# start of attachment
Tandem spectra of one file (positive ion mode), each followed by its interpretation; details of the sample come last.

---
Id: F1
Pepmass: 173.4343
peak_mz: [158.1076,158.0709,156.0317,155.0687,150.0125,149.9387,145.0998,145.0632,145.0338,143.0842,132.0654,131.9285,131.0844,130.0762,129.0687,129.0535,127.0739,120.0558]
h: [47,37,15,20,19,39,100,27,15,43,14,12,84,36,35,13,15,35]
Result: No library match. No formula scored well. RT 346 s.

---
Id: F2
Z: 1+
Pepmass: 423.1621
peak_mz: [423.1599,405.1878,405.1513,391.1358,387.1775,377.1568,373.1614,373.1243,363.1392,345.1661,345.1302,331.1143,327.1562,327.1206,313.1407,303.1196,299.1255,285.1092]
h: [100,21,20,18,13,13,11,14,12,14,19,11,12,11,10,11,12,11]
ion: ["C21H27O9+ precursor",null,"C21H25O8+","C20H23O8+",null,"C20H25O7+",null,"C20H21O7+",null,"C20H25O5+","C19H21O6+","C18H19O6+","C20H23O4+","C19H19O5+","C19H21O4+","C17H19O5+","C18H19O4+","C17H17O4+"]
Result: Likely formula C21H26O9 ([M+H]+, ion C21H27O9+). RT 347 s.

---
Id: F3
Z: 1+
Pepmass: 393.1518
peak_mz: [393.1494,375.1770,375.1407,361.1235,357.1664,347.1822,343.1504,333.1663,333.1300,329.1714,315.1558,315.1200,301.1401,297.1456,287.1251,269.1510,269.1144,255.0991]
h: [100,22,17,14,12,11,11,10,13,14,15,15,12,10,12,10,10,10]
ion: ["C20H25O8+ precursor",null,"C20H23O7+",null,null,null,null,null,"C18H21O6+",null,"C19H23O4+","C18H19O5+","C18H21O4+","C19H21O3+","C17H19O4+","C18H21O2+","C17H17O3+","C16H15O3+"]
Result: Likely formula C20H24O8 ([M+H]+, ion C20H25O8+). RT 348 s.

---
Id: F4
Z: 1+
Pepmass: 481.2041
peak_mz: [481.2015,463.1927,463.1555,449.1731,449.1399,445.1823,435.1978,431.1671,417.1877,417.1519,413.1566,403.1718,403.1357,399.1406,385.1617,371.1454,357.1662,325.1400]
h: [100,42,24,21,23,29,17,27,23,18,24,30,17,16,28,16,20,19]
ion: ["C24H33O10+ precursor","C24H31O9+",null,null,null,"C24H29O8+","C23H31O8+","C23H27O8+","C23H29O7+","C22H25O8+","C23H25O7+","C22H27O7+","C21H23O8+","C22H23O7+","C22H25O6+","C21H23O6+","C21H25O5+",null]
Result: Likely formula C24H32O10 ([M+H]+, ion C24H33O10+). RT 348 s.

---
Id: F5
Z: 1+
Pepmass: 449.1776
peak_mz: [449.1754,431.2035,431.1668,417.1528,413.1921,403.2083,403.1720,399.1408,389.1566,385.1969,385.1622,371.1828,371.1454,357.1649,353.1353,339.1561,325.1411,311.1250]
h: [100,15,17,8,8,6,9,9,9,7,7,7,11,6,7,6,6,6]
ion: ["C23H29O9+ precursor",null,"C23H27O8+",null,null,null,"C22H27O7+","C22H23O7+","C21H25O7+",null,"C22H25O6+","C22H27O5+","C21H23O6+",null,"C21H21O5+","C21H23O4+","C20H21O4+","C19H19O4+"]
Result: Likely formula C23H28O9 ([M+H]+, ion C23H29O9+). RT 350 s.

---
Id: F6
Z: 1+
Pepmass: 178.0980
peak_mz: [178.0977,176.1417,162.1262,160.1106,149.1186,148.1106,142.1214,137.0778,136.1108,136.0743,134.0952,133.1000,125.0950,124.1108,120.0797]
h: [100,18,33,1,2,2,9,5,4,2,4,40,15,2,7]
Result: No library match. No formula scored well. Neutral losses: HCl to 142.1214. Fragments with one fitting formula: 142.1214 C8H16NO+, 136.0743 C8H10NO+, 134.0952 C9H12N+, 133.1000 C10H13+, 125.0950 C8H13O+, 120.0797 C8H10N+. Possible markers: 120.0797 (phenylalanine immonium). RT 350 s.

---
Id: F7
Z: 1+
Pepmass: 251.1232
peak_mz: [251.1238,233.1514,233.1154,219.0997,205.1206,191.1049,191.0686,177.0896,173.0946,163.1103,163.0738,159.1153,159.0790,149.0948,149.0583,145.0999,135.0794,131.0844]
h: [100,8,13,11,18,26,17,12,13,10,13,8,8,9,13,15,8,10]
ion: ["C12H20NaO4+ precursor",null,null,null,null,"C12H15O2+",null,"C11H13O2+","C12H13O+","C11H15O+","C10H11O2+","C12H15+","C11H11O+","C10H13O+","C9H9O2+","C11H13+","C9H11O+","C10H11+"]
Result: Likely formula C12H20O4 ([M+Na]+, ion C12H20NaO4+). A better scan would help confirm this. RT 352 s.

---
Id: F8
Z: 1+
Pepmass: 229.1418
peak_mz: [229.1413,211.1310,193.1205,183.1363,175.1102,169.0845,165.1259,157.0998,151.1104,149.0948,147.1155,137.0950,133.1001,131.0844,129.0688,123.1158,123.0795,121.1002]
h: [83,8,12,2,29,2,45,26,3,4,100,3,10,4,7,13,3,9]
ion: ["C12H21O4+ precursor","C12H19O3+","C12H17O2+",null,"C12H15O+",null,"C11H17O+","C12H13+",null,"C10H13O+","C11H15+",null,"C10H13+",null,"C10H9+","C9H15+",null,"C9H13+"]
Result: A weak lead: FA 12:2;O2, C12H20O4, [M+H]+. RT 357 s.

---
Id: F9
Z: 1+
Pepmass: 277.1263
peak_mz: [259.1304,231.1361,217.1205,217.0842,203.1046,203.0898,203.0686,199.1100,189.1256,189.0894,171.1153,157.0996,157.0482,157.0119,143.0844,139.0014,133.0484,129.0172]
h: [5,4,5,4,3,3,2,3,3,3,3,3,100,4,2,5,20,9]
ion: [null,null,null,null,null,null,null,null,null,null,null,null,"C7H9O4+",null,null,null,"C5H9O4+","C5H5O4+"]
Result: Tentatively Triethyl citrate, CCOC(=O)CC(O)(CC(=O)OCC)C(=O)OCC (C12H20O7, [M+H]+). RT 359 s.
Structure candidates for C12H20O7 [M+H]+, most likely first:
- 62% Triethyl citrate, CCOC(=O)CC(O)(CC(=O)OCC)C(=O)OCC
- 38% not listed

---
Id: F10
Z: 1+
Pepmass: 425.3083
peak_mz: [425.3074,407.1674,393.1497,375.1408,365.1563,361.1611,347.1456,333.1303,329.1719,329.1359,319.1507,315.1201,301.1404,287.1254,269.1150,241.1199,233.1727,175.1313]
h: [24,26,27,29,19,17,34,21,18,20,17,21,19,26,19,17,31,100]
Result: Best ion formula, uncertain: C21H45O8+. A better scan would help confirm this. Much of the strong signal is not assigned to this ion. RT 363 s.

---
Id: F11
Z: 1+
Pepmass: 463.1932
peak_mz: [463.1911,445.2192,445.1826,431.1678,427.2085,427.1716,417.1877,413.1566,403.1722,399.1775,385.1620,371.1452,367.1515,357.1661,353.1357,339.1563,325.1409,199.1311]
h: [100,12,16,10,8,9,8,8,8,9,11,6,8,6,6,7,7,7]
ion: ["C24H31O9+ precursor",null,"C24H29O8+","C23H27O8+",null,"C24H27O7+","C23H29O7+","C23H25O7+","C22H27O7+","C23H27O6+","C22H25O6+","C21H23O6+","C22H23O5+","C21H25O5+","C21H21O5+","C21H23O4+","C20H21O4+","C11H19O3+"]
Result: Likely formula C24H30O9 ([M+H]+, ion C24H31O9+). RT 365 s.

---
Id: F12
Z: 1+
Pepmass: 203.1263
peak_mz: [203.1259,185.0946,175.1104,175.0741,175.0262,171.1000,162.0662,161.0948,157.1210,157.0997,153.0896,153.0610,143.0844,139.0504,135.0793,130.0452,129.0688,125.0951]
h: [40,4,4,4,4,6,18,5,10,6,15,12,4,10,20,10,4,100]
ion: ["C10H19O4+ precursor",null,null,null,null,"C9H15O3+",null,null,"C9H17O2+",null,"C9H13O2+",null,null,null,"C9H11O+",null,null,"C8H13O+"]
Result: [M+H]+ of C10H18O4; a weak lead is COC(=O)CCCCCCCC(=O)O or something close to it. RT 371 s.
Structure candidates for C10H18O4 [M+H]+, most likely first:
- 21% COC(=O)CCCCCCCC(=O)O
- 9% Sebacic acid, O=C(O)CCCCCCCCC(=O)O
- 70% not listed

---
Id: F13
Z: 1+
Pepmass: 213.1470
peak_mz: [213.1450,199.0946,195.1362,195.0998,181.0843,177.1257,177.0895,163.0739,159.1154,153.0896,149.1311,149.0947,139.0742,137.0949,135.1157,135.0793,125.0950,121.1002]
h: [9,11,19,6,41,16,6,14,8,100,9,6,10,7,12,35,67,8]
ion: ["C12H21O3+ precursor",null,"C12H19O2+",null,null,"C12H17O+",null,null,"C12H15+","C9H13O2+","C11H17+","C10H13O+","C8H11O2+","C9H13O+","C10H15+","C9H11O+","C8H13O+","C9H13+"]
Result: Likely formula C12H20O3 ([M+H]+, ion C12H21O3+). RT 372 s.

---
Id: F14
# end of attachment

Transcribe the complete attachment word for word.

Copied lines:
Tandem spectra of one file (positive ion mode), each followed by its interpretation; details of the sample come last.

---
Id: F1
Pepmass: 173.4343
peak_mz: [158.1076,158.0709,156.0317,155.0687,150.0125,149.9387,145.0998,145.0632,145.0338,143.0842,132.0654,131.9285,131.0844,130.0762,129.0687,129.0535,127.0739,120.0558]
h: [47,37,15,20,19,39,100,27,15,43,14,12,84,36,35,13,15,35]
Result: No library match. No formula scored well. RT 346 s.

---
Id: F2
Z: 1+
Pepmass: 423.1621
peak_mz: [423.1599,405.1878,405.1513,391.1358,387.1775,377.1568,373.1614,373.1243,363.1392,345.1661,345.1302,331.1143,327.1562,327.1206,313.1407,303.1196,299.1255,285.1092]
h: [100,21,20,18,13,13,11,14,12,14,19,11,12,11,10,11,12,11]
ion: ["C21H27O9+ precursor",null,"C21H25O8+","C20H23O8+",null,"C20H25O7+",null,"C20H21O7+",null,"C20H25O5+","C19H21O6+","C18H19O6+","C20H23O4+","C19H19O5+","C19H21O4+","C17H19O5+","C18H19O4+","C17H17O4+"]
Result: Likely formula C21H26O9 ([M+H]+, ion C21H27O9+). RT 347 s.

---
Id: F3
Z: 1+
Pepmass: 393.1518
peak_mz: [393.1494,375.1770,375.1407,361.1235,357.1664,347.1822,343.1504,333.1663,333.1300,329.1714,315.1558,315.1200,301.1401,297.1456,287.1251,269.1510,269.1144,255.0991]
h: [100,22,17,14,12,11,11,10,13,14,15,15,12,10,12,10,10,10]
ion: ["C20H25O8+ precursor",null,"C20H23O7+",null,null,null,null,null,"C18H21O6+",null,"C19H23O4+","C18H19O5+","C18H21O4+","C19H21O3+","C17H19O4+","C18H21O2+","C17H17O3+","C16H15O3+"]
Result: Likely formula C20H24O8 ([M+H]+, ion C20H25O8+). RT 348 s.

---
Id: F4
Z: 1+
Pepmass: 481.2041
peak_mz: [481.2015,463.1927,463.1555,449.1731,449.1399,445.1823,435.1978,431.1671,417.1877,417.1519,413.1566,403.1718,403.1357,399.1406,385.1617,371.1454,357.1662,325.1400]
h: [100,42,24,21,23,29,17,27,23,18,24,30,17,16,28,16,20,19]
ion: ["C24H33O10+ precursor","C24H31O9+",null,null,null,"C24H29O8+","C23H31O8+","C23H27O8+","C23H29O7+","C22H25O8+","C23H25O7+","C22H27O7+","C21H23O8+","C22H23O7+","C22H25O6+","C21H23O6+","C21H25O5+",null]
Result: Likely formula C24H32O10 ([M+H]+, ion C24H33O10+). RT 348 s.

---
Id: F5
Z: 1+
Pepmass: 449.1776
peak_mz: [449.1754,431.2035,431.1668,417.1528,413.1921,403.2083,403.1720,399.1408,389.1566,385.1969,385.1622,371.1828,371.1454,357.1649,353.1353,339.1561,325.1411,311.1250]
h: [100,15,17,8,8,6,9,9,9,7,7,7,11,6,7,6,6,6]
ion: ["C23H29O9+ precursor",null,"C23H27O8+",null,null,null,"C22H27O7+","C22H23O7+","C21H25O7+",null,"C22H25O6+","C22H27O5+","C21H23O6+",null,"C21H21O5+","C21H23O4+","C20H21O4+","C19H19O4+"]
Result: Likely formula C23H28O9 ([M+H]+, ion C23H29O9+). RT 350 s.

---
Id: F6
Z: 1+
Pepmass: 178.0980
peak_mz: [178.0977,176.1417,162.1262,160.1106,149.1186,148.1106,142.1214,137.0778,136.1108,136.0743,134.0952,133.1000,125.0950,124.1108,120.0797]
h: [100,18,33,1,2,2,9,5,4,2,4,40,15,2,7]
Result: No library match. No formula scored well. Neutral losses: HCl to 142.1214. Fragments with one fitting formula: 142.1214 C8H16NO+, 136.0743 C8H10NO+, 134.0952 C9H12N+, 133.1000 C10H13+, 125.0950 C8H13O+, 120.0797 C8H10N+. Possible markers: 120.0797 (phenylalanine immonium). RT 350 s.

---
Id: F7
Z: 1+
Pepmass: 251.1232
peak_mz: [251.1238,233.1514,233.1154,219.0997,205.1206,191.1049,191.0686,177.0896,173.0946,163.1103,163.0738,159.1153,159.0790,149.0948,149.0583,145.0999,135.0794,131.0844]
h: [100,8,13,11,18,26,17,12,13,10,13,8,8,9,13,15,8,10]
ion: ["C12H20NaO4+ precursor",null,null,null,null,"C12H15O2+",null,"C11H13O2+","C12H13O+","C11H15O+","C10H11O2+","C12H15+","C11H11O+","C10H13O+","C9H9O2+","C11H13+","C9H11O+","C10H11+"]
Result: Likely formula C12H20O4 ([M+Na]+, ion C12H20NaO4+). A better scan would help confirm this. RT 352 s.

---
Id: F8
Z: 1+
Pepmass: 229.1418
peak_mz: [229.1413,211.1310,193.1205,183.1363,175.1102,169.0845,165.1259,157.0998,151.1104,149.0948,147.1155,137.0950,133.1001,131.0844,129.0688,123.1158,123.0795,121.1002]
h: [83,8,12,2,29,2,45,26,3,4,100,3,10,4,7,13,3,9]
ion: ["C12H21O4+ precursor","C12H19O3+","C12H17O2+",null,"C12H15O+",null,"C11H17O+","C12H13+",null,"C10H13O+","C11H15+",null,"C10H13+",null,"C10H9+","C9H15+",null,"C9H13+"]
Result: A weak lead: FA 12:2;O2, C12H20O4, [M+H]+. RT 357 s.

---
Id: F9
Z: 1+
Pepmass: 277.1263
peak_mz: [259.1304,231.1361,217.1205,217.0842,203.1046,203.0898,203.0686,199.1100,189.1256,189.0894,171.1153,157.0996,157.0482,157.0119,143.0844,139.0014,133.0484,129.0172]
h: [5,4,5,4,3,3,2,3,3,3,3,3,100,4,2,5,20,9]
ion: [null,null,null,null,null,null,null,null,null,null,null,null,"C7H9O4+",null,null,null,"C5H9O4+","C5H5O4+"]
Result: Tentatively Triethyl citrate, CCOC(=O)CC(O)(CC(=O)OCC)C(=O)OCC (C12H20O7, [M+H]+). RT 359 s.
Structure candidates for C12H20O7 [M+H]+, most likely first:
- 62% Triethyl citrate, CCOC(=O)CC(O)(CC(=O)OCC)C(=O)OCC
- 38% not listed

---
Id: F10
Z: 1+
Pepmass: 425.3083
peak_mz: [425.3074,407.1674,393.1497,375.1408,365.1563,361.1611,347.1456,333.1303,329.1719,329.1359,319.1507,315.1201,301.1404,287.1254,269.1150,241.1199,233.1727,175.1313]
h: [24,26,27,29,19,17,34,21,18,20,17,21,19,26,19,17,31,100]
Result: Best ion formula, uncertain: C21H45O8+. A better scan would help confirm this. Much of the strong signal is not assigned to this ion. RT 363 s.

---
Id: F11
Z: 1+
Pepmass: 463.1932
peak_mz: [463.1911,445.2192,445.1826,431.1678,427.2085,427.1716,417.1877,413.1566,403.1722,399.1775,385.1620,371.1452,367.1515,357.1661,353.1357,339.1563,325.1409,199.1311]
h: [100,12,16,10,8,9,8,8,8,9,11,6,8,6,6,7,7,7]
ion: ["C24H31O9+ precursor",null,"C24H29O8+","C23H27O8+",null,"C24H27O7+","C23H29O7+","C23H25O7+","C22H27O7+","C23H27O6+","C22H25O6+","C21H23O6+","C22H23O5+","C21H25O5+","C21H21O5+","C21H23O4+","C20H21O4+","C11H19O3+"]
Result: Likely formula C24H30O9 ([M+H]+, ion C24H31O9+). RT 365 s.

---
Id: F12
Z: 1+
Pepmass: 203.1263
peak_mz: [203.1259,185.0946,175.1104,175.0741,175.0262,171.1000,162.0662,161.0948,157.1210,157.0997,153.0896,153.0610,143.0844,139.0504,135.0793,130.0452,129.0688,125.0951]
h: [40,4,4,4,4,6,18,5,10,6,15,12,4,10,20,10,4,100]
ion: ["C10H19O4+ precursor",null,null,null,null,"C9H15O3+",null,null,"C9H17O2+",null,"C9H13O2+",null,null,null,"C9H11O+",null,null,"C8H13O+"]
Result: [M+H]+ of C10H18O4; a weak lead is COC(=O)CCCCCCCC(=O)O or something close to it. RT 371 s.
Structure candidates for C10H18O4 [M+H]+, most likely first:
- 21% COC(=O)CCCCCCCC(=O)O
- 9% Sebacic acid, O=C(O)CCCCCCCCC(=O)O
- 70% not listed

---
Id: F13
Z: 1+
Pepmass: 213.1470
peak_mz: [213.1450,199.0946,195.1362,195.0998,181.0843,177.1257,177.0895,163.0739,159.1154,153.0896,149.1311,149.0947,139.0742,137.0949,135.1157,135.0793,125.0950,121.1002]
h: [9,11,19,6,41,16,6,14,8,100,9,6,10,7,12,35,67,8]
ion: ["C12H21O3+ precursor",null,"C12H19O2+",null,null,"C12H17O+",null,null,"C12H15+","C9H13O2+","C11H17+","C10H13O+","C8H11O2+","C9H13O+","C10H15+","C9H11O+","C8H13O+","C9H13+"]
Result: Likely formula C12H20O3 ([M+H]+, ion C12H21O3+). RT 372 s.

---
Id: F14